Has any human being been cooler than Christopher Lee? He’s played Dracula, Saruman and Count Dooku. He’s been a Bond villain (Scaramanga in The Man With The Golden Gun) and in real life he served in the Royal Air Force’s special ops branch during World War II. He also found time to record a pair of metal albums charting the rise and fall of the Emperor Charlemagne, of which this was the first. What a hero.

Iron Maiden – Seventh Son Of A Seventh Son (1988)

Kerrang! readers recently voted Seventh Son… Iron Maiden’s best album and with good reason. The band’s only full concept album saw them at the peak of their creative powers and remains an all-time metal classic. The story revolves around a boy with supernatural powers – the seventh son of a seventh son being a recurring character in religious tales and folklore.

“It’s a classic story of good versus evil, only with no guarantees whatsoever that it’s the good guys who eventually come through,” vocalist Bruce Dickinson told us. “None of us get through our lives smelling of roses everywhere we go; everything is a constant battle to try and stay sane, to cut through all the bullshit that gets in our way.”

Green Day – American Idiot (2004)

It’s a toss-up which concept album had the bigger impact – Green Day’s American Idiot or MCR’s The Black Parade, which followed a couple of years later. This rejuvenated the Berkeley trio’s career – as well as being an era-defining portrait of dissent and dissatisfaction – drawing a line between the political and the personal, centred on the working class antihero Jesus Of Suburbia. It was also made into a Broadway musical for good measure.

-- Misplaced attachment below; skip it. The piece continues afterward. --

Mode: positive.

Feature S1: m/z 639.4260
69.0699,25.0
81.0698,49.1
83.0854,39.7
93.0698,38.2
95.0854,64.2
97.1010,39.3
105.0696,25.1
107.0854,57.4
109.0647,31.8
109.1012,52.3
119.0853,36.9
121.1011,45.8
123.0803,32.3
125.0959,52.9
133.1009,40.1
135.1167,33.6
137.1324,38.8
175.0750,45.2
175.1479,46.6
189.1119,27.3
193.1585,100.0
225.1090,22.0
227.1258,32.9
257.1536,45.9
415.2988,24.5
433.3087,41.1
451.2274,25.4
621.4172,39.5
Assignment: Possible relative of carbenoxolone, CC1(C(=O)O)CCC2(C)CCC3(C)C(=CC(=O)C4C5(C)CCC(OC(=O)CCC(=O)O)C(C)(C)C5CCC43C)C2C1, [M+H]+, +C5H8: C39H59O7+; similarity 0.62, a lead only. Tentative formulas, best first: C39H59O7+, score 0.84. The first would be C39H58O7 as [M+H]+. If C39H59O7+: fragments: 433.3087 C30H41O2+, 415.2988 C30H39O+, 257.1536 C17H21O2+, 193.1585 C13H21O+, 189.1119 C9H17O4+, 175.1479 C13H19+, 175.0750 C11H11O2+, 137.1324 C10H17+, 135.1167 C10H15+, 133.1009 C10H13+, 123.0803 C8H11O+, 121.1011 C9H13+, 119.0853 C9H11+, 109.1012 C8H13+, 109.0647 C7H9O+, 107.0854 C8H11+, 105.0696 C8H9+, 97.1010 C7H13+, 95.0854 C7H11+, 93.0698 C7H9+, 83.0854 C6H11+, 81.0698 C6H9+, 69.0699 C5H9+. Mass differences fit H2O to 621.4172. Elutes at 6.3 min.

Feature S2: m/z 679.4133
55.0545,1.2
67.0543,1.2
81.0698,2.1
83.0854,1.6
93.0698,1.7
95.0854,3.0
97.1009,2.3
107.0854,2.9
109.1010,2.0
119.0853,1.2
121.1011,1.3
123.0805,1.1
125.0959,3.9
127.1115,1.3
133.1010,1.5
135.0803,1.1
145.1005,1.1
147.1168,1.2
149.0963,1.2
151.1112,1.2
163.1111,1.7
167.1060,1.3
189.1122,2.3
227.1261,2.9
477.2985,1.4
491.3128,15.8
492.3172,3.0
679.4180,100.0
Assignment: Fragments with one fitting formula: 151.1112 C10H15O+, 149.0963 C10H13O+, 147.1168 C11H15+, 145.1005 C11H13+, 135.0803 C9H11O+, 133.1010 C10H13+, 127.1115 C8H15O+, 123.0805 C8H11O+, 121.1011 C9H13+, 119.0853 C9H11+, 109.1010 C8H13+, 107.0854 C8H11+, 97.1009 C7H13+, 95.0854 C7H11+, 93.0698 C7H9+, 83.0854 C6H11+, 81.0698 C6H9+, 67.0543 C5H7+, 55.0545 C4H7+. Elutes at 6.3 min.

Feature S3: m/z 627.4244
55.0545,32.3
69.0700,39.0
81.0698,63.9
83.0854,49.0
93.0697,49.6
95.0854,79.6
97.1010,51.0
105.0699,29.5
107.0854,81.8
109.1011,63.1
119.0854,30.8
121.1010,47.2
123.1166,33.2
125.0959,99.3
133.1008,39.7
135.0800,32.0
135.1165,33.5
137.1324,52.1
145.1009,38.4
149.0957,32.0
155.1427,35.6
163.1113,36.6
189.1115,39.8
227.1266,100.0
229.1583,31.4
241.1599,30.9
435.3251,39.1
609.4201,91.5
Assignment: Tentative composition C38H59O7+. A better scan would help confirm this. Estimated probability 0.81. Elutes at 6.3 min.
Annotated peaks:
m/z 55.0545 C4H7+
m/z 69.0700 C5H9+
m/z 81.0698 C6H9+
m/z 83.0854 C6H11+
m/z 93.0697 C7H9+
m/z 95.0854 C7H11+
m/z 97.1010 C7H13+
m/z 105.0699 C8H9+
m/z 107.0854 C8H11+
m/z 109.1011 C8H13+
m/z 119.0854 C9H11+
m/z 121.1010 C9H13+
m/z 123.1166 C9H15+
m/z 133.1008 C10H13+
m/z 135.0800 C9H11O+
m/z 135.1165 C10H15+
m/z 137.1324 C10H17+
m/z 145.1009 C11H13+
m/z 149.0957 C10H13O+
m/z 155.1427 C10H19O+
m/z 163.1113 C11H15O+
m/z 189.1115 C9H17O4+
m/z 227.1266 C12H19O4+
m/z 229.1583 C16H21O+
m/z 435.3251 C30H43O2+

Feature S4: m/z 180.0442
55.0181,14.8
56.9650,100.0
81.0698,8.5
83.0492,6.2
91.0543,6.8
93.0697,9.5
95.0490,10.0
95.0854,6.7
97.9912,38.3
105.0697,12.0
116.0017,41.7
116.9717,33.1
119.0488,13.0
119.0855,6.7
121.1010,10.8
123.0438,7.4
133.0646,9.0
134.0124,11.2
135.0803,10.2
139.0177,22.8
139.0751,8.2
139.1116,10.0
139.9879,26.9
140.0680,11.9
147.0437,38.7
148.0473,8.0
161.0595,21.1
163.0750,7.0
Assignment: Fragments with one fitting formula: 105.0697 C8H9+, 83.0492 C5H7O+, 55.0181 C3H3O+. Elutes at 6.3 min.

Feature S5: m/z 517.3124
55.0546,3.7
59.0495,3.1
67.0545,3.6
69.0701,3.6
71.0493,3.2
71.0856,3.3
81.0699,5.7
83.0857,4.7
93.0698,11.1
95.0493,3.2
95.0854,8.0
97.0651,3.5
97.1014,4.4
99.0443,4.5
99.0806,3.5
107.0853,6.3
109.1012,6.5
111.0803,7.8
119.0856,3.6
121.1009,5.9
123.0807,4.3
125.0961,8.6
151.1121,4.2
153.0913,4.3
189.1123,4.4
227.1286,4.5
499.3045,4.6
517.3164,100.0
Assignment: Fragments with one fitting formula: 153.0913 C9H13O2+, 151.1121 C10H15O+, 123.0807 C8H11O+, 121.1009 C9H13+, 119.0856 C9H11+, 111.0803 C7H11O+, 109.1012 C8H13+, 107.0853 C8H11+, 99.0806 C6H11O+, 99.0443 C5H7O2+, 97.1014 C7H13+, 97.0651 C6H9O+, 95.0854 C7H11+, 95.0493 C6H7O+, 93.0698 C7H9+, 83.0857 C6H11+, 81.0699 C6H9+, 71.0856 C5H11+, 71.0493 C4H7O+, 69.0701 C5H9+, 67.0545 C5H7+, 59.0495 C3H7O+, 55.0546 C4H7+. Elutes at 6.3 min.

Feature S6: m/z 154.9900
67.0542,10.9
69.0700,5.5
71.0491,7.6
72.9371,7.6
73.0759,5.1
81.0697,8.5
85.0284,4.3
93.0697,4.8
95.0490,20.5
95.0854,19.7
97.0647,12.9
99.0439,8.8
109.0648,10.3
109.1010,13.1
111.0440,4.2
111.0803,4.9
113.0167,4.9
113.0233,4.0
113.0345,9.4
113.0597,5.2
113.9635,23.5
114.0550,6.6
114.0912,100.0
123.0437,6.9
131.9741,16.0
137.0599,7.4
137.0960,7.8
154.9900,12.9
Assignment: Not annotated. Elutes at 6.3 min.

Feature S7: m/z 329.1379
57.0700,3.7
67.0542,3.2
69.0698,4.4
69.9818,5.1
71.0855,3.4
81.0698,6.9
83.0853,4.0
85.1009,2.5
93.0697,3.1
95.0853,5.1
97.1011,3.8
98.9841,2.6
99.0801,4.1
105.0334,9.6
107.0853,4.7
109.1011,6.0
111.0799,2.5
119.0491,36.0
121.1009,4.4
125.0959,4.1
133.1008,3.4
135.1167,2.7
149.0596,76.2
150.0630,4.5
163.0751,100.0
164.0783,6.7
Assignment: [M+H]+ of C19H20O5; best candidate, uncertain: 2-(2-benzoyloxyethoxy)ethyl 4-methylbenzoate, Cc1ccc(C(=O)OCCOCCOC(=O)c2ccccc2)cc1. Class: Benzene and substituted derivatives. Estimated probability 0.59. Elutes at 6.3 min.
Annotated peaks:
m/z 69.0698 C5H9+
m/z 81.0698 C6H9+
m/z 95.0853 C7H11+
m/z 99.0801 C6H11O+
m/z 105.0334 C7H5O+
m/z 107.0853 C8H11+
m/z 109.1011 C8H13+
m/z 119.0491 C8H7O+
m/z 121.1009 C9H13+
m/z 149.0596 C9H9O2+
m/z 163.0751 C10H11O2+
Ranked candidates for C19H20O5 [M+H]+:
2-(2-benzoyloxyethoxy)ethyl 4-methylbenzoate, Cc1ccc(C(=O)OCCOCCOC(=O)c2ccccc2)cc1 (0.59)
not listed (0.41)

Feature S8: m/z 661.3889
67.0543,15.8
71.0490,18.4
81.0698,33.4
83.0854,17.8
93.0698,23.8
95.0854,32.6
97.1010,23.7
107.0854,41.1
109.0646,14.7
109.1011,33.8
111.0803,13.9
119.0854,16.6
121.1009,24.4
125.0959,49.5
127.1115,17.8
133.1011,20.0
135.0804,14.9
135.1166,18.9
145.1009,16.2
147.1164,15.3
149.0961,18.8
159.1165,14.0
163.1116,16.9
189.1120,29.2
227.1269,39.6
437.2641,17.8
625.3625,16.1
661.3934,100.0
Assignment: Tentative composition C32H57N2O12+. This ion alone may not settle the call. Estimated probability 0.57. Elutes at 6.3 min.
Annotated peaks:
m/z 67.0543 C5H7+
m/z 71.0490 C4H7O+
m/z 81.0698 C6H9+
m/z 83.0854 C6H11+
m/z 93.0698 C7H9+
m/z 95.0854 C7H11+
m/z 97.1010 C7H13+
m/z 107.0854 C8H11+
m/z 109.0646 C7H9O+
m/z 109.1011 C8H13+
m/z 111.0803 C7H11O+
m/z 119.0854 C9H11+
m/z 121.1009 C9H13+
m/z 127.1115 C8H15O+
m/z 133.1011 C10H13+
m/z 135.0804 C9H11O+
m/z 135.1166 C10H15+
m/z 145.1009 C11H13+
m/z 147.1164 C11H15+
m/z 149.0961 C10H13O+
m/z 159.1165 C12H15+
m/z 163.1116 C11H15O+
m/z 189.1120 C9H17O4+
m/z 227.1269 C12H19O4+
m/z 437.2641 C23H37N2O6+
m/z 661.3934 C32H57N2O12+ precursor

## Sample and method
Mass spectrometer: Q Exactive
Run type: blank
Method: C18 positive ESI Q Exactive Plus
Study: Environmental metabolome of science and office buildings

Ice Nine Kills – Every Trick In The Book (2015)

This doesn’t present a single story but does follow a central concept, with every song being based on a piece of literature. There’s a definite horror leaning with metalcore takes on Dracula, The Exorcist and Carrie, but Ice Nine Kills also tackle the likes of George Orwell’s Animal Farm and Shakespeare’s Romeo & Juliet. They followed it with the similarly movie-themed The Silver Scream in 2018.

Between The Buried And Me – The Parallax II: Future Sequence (2012)

Loads of bands have taken inspiration from science fiction, but few have done so with quite the same mind-bending aplomb and complexity as Between The Buried And Me. This album continued the story from EP The Parallax: Hypersleep Dialogues and, while it’s far too abstract to sum up in a paragraph, it follows two characters who turn out to be sides of a single protagonist as they ponder their existence, the death of planets and perhaps the whole of humanity.

Queensrÿche – Operation: Mindcrime (1988)